Biden faces dilemma on Trump steel tariffs
CLEVELAND — President Biden faces a dilemma on whether to lift tariffs on steel and aluminum imports imposed on the European Union by the Trump administration.
Biden wants to ease tensions with European allies and has faced pressure from the U.S. Chamber of Commerce and domestic industries that rely on metals to lift the tariffs.
However, the president risks angering steelworkers and other labor unions if he takes that step, particularly as the U.S. steel industry has boomed with the tariffs in place. That would give Republicans an opportunity to hit Democrats before the midterm elections in crucial swing states like Pennsylvania and Ohio where the steel industry is strong.
“It’s just a challenging issue because obviously for steel manufacturers, for steel workers, for people who work in that industry who want to see more jobs created, increased prices are more good news,” said Pennsylvania-based Democratic strategist Mark Nevins. “On the other hand for consumers, one of the downsides of the trade wars is that increases prices for consumers.”
Biden won Pennsylvania by about 80,000 votes in November, but lost Ohio to former President Trump by about 500,000 votes. Both states have competitive Senate and House races next year that will be critical for Democrats as they try to maintain their razor-thin majorities in both chambers.
The White House is reviewing the tariffs placed on goods from the EU and China but has not made any promises on lifting them. At the same time, U.S. Trade Representative Katherine Tai has been engaging with EU officials in order to smooth over trade disputes that came to a head during the Trump administration and led to a slew of retaliatory tariffs on U.S. exports.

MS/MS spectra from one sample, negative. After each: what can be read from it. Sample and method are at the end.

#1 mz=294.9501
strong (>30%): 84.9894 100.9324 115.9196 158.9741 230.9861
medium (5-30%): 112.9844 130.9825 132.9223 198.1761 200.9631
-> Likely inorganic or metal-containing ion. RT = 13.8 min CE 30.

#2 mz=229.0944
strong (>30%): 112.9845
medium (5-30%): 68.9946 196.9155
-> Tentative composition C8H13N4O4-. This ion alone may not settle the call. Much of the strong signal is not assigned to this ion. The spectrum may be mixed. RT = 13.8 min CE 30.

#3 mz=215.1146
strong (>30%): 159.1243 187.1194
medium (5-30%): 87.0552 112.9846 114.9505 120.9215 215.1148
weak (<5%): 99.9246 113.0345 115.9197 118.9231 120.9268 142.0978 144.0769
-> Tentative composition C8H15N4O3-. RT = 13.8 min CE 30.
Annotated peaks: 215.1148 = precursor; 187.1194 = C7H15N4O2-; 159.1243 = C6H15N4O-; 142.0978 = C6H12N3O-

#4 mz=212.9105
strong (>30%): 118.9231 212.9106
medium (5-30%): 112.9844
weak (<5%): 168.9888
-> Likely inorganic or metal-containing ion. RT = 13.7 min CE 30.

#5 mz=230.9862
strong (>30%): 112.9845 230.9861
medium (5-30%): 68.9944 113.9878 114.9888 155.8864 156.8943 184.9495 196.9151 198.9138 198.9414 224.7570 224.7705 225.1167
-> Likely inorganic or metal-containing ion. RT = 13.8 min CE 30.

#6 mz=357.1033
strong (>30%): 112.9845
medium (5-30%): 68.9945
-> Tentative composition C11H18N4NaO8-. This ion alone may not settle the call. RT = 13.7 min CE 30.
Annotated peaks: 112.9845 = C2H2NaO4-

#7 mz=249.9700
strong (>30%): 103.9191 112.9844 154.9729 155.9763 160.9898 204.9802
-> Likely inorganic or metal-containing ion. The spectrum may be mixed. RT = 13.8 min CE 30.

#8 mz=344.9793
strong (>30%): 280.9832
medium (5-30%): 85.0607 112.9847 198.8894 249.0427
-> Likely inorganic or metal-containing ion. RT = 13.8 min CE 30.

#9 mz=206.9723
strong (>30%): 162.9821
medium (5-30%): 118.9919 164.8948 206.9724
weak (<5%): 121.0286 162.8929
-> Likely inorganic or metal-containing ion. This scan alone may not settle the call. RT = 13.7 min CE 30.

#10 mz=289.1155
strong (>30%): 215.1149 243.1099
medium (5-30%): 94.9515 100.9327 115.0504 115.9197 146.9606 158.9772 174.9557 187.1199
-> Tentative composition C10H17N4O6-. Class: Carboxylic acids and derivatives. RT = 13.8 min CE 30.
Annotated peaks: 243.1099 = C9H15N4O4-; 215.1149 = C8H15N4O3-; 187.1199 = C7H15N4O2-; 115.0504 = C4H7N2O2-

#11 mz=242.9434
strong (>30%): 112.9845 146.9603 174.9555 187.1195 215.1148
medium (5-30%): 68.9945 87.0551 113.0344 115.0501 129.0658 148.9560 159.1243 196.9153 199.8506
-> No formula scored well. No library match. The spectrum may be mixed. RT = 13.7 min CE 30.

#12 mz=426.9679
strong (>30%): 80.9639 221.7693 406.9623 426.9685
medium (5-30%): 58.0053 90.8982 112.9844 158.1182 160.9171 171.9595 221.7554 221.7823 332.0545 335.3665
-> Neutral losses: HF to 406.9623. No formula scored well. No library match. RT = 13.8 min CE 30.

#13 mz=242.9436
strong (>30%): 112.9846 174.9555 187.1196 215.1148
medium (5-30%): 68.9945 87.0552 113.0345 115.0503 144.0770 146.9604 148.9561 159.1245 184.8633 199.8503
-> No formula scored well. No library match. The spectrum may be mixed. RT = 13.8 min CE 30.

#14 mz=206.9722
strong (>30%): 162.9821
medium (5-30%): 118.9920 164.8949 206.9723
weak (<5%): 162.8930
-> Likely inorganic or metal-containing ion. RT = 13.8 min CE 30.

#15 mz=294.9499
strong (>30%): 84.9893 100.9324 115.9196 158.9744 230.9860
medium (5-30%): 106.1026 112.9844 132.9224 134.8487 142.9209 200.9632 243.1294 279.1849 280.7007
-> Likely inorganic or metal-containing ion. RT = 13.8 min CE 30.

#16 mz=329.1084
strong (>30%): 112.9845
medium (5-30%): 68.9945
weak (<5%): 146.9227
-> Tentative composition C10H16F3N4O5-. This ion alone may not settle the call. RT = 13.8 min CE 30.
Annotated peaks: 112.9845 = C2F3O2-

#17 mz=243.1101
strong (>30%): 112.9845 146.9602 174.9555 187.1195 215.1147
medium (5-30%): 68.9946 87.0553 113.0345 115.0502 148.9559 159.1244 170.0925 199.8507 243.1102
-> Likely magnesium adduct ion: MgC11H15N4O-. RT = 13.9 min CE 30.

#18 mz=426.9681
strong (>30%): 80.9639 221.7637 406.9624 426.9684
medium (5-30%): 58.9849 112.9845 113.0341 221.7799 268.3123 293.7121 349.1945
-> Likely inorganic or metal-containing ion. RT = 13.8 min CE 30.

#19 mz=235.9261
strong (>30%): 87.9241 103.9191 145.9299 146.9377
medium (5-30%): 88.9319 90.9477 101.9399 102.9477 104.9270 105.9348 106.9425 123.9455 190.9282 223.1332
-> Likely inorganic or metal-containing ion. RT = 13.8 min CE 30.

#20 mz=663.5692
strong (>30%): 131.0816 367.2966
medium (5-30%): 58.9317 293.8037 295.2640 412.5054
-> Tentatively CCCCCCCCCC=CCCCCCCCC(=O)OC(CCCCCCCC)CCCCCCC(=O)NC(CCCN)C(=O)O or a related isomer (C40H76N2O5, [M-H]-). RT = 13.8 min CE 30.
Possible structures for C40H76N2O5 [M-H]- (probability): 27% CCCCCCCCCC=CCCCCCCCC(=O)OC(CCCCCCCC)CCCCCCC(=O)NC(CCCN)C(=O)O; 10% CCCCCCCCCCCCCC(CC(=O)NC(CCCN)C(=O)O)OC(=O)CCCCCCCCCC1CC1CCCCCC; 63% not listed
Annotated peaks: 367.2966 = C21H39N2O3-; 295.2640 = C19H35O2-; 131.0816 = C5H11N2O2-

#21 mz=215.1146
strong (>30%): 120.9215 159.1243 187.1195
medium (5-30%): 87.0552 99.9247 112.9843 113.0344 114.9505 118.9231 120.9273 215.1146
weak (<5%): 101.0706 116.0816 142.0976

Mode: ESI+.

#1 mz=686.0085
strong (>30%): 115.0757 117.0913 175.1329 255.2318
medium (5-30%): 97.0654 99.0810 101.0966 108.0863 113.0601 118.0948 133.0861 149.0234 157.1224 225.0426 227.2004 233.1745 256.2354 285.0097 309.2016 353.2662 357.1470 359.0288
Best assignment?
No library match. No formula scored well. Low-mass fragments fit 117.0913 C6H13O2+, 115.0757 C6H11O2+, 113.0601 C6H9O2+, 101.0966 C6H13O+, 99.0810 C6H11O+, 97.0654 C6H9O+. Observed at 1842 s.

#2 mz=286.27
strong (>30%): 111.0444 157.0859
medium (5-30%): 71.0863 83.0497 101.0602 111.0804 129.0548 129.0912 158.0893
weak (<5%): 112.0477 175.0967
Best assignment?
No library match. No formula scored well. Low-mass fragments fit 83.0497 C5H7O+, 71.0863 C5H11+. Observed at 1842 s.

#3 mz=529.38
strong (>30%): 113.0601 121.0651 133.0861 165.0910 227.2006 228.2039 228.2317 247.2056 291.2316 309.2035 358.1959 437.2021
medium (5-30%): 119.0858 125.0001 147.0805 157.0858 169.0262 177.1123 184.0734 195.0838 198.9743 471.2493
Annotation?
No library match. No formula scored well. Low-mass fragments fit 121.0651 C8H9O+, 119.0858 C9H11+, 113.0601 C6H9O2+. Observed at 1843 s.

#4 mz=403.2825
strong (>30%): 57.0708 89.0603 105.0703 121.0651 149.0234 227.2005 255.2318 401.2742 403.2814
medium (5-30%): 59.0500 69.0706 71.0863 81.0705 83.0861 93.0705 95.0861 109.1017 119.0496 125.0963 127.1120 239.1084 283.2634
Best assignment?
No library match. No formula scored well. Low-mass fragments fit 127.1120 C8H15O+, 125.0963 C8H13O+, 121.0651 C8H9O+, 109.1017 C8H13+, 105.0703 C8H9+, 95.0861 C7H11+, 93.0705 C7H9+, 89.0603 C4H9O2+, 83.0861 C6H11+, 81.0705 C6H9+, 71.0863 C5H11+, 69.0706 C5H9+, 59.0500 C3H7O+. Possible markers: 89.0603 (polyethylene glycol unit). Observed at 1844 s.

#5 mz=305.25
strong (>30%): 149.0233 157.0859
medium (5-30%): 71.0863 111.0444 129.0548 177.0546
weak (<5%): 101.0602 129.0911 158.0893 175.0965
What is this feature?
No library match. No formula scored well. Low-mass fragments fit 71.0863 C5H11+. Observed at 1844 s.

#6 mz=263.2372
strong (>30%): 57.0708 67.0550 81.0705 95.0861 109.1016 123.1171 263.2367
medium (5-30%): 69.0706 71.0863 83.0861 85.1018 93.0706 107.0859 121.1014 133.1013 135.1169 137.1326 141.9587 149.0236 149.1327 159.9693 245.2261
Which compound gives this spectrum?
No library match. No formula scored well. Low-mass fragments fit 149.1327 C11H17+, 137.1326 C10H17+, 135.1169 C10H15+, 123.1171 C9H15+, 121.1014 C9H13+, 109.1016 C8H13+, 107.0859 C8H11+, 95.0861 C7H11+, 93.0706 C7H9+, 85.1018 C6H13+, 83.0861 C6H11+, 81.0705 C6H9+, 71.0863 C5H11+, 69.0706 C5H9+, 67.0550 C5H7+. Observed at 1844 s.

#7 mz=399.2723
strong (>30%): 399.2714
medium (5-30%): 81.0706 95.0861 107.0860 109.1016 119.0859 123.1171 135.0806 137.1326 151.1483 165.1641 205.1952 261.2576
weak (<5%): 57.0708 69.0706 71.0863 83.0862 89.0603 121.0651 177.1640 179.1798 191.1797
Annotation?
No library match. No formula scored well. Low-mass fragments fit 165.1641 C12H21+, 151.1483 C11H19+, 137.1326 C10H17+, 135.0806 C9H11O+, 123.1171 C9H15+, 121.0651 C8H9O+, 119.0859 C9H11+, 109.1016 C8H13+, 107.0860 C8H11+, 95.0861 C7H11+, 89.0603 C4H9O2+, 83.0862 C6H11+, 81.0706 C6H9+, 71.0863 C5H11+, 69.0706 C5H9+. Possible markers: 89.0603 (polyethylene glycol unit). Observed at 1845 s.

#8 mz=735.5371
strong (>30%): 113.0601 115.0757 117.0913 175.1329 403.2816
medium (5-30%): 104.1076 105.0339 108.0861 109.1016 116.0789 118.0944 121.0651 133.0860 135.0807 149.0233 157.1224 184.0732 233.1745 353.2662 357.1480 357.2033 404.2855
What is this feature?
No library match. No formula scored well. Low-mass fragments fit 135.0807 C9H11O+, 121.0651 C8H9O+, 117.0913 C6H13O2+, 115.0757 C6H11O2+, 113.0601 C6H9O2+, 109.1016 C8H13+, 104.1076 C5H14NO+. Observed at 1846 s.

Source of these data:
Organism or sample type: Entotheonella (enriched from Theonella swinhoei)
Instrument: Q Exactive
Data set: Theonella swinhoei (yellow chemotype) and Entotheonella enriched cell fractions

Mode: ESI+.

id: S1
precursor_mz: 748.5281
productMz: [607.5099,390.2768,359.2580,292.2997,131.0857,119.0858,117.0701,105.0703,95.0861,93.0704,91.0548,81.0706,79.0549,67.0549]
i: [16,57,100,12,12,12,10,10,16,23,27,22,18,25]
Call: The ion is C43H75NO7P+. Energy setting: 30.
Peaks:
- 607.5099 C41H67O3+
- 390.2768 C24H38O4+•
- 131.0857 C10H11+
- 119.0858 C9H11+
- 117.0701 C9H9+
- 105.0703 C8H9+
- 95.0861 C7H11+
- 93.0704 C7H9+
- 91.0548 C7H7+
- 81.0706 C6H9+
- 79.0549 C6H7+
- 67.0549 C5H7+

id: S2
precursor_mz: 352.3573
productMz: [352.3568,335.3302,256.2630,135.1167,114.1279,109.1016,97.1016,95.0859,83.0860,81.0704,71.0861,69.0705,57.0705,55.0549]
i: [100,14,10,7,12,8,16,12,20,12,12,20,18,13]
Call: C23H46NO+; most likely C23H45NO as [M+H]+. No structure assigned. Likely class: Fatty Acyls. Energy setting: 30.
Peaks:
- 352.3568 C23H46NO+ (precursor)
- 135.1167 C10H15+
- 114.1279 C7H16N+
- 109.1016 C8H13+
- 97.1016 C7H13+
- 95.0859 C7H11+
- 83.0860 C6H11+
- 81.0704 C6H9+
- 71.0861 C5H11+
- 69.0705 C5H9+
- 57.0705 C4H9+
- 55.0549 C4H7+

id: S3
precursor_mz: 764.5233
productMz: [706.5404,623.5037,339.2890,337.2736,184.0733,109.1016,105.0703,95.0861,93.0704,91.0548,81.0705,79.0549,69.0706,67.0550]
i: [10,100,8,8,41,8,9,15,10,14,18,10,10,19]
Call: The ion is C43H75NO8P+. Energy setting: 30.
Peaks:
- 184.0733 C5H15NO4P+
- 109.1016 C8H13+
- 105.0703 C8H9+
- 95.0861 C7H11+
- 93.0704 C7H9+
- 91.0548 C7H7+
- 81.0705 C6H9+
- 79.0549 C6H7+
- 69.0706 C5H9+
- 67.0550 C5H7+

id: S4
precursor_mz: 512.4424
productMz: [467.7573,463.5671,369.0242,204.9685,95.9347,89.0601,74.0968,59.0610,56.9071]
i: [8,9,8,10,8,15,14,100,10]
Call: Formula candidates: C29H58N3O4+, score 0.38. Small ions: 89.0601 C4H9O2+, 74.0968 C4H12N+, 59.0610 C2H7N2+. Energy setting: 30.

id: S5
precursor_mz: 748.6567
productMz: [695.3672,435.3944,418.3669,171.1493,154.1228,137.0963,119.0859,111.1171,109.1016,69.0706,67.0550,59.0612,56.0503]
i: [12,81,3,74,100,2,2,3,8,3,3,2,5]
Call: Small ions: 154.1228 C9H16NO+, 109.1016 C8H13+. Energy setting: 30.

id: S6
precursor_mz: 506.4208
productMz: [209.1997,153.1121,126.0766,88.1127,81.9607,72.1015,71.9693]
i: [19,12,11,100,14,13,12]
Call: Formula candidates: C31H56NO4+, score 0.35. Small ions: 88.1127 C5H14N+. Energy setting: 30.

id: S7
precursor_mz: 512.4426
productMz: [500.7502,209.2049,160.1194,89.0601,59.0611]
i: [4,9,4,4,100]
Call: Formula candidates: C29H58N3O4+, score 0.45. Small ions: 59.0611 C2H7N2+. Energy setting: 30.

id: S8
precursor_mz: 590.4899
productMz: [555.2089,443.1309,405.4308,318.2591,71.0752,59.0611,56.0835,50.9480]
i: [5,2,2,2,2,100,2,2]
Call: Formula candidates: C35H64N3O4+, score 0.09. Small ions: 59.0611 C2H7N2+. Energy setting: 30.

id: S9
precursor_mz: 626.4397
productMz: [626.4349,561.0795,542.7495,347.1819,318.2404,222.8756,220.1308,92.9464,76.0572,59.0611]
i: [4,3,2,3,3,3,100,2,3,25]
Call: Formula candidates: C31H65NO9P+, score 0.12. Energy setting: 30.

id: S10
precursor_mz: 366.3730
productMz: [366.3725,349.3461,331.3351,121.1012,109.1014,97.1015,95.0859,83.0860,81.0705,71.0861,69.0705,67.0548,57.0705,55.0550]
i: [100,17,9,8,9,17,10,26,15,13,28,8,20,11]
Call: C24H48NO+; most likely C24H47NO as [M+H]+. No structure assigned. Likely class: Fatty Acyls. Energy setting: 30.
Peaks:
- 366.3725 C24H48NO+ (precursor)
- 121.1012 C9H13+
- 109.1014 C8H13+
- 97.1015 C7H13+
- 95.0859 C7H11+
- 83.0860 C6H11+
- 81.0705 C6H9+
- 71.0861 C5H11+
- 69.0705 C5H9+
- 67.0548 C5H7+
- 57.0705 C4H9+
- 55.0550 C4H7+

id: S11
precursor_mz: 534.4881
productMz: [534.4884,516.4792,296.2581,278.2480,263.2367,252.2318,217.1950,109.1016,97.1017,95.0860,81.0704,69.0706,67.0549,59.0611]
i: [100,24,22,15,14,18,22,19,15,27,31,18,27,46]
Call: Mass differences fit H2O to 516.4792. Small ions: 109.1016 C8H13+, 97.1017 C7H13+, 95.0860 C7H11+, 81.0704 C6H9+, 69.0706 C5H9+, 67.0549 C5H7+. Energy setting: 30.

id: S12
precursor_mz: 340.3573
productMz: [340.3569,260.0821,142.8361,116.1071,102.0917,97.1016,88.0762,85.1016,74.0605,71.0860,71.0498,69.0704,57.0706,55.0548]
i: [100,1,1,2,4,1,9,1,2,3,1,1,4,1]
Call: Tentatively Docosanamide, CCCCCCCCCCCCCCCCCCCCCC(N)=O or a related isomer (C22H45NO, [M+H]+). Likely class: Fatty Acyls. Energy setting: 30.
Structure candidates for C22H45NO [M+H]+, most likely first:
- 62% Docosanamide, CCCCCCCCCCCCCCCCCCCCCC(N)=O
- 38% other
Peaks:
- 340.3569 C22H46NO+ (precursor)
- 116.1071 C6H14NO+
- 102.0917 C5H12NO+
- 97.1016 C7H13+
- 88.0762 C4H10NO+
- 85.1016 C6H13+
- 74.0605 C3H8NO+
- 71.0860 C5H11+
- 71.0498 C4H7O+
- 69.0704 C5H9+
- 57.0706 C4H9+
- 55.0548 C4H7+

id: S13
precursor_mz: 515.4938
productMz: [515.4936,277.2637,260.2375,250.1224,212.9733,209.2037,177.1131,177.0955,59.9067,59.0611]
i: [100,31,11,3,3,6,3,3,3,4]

Last week, seven major steel trade groups and unions, including the United Steelworkers and Steel Manufacturing Association, sent Biden a letter urging him to keep the tariffs in place.
“The tariffs were necessitated by repeated surges in steel imports driven by global steel overcapacity that threatened our industry and the nearly two million jobs it supports,” they wrote, adding that the import taxes “have been a success, allowing our industry to restart idled mills, rehire laid-off workers and invest in the future.”
But auto manufacturers and parts producers, who see their costs rise when the price of steel is more expensive, have demanded that Biden scrap the tariffs. They’re joined by other exporting industries that have been hit with counter-tariffs, adding a complicating wrinkle to the political calculus.
Biden is headed to Cleveland on Thursday to deliver remarks on his economic agenda that the White House says will highlight the successes of his $1.9 trillion coronavirus relief plan as well as his infrastructure and families proposals.
Biden has positioned himself as a champion of union and middle-class workers, pledging to focus his agenda on growing the economy from the “bottom up, middle out” as the pandemic subsides.
Trump won Ohio in 2016 and 2020, in part, by appealing to the state’s industrial workers, which had long backed Democratic candidates. The turnaround was particularly apparent in the Mahoning Valley, which includes the city of Youngstown and has a history of steel production going back to the 19th century.
Last year, Trump became the first Republican to win Mahoning County since 1956, besting Biden by 2 percentage points. The former president also built on his 2016 win in nearby Trumbull County, where he won by 10 points in 2020, up 4 points from the first time around.
“Donald Trump had won by over 8 points [in Ohio] because of his ability to connect to these union Democrats, so to speak,” said Capri Cafaro, the former Democratic Ohio State Senate Minority Leader, who represented parts of the Mahoning Valley.
Still, some Democrats are resonating with voters in steel country. Rep. Tim Ryan (D) won reelection in Mahoning County last year by nearly 14 points, extending a congressional career that began in 2003.
During much of that time, steel has been a key concern among his constituents.
Ryan, who is now hoping to win the seat being vacated by Sen. Rob Portman (R), met with steelworkers on Monday in Richland and toured a steel plant in Trumbull County two days later.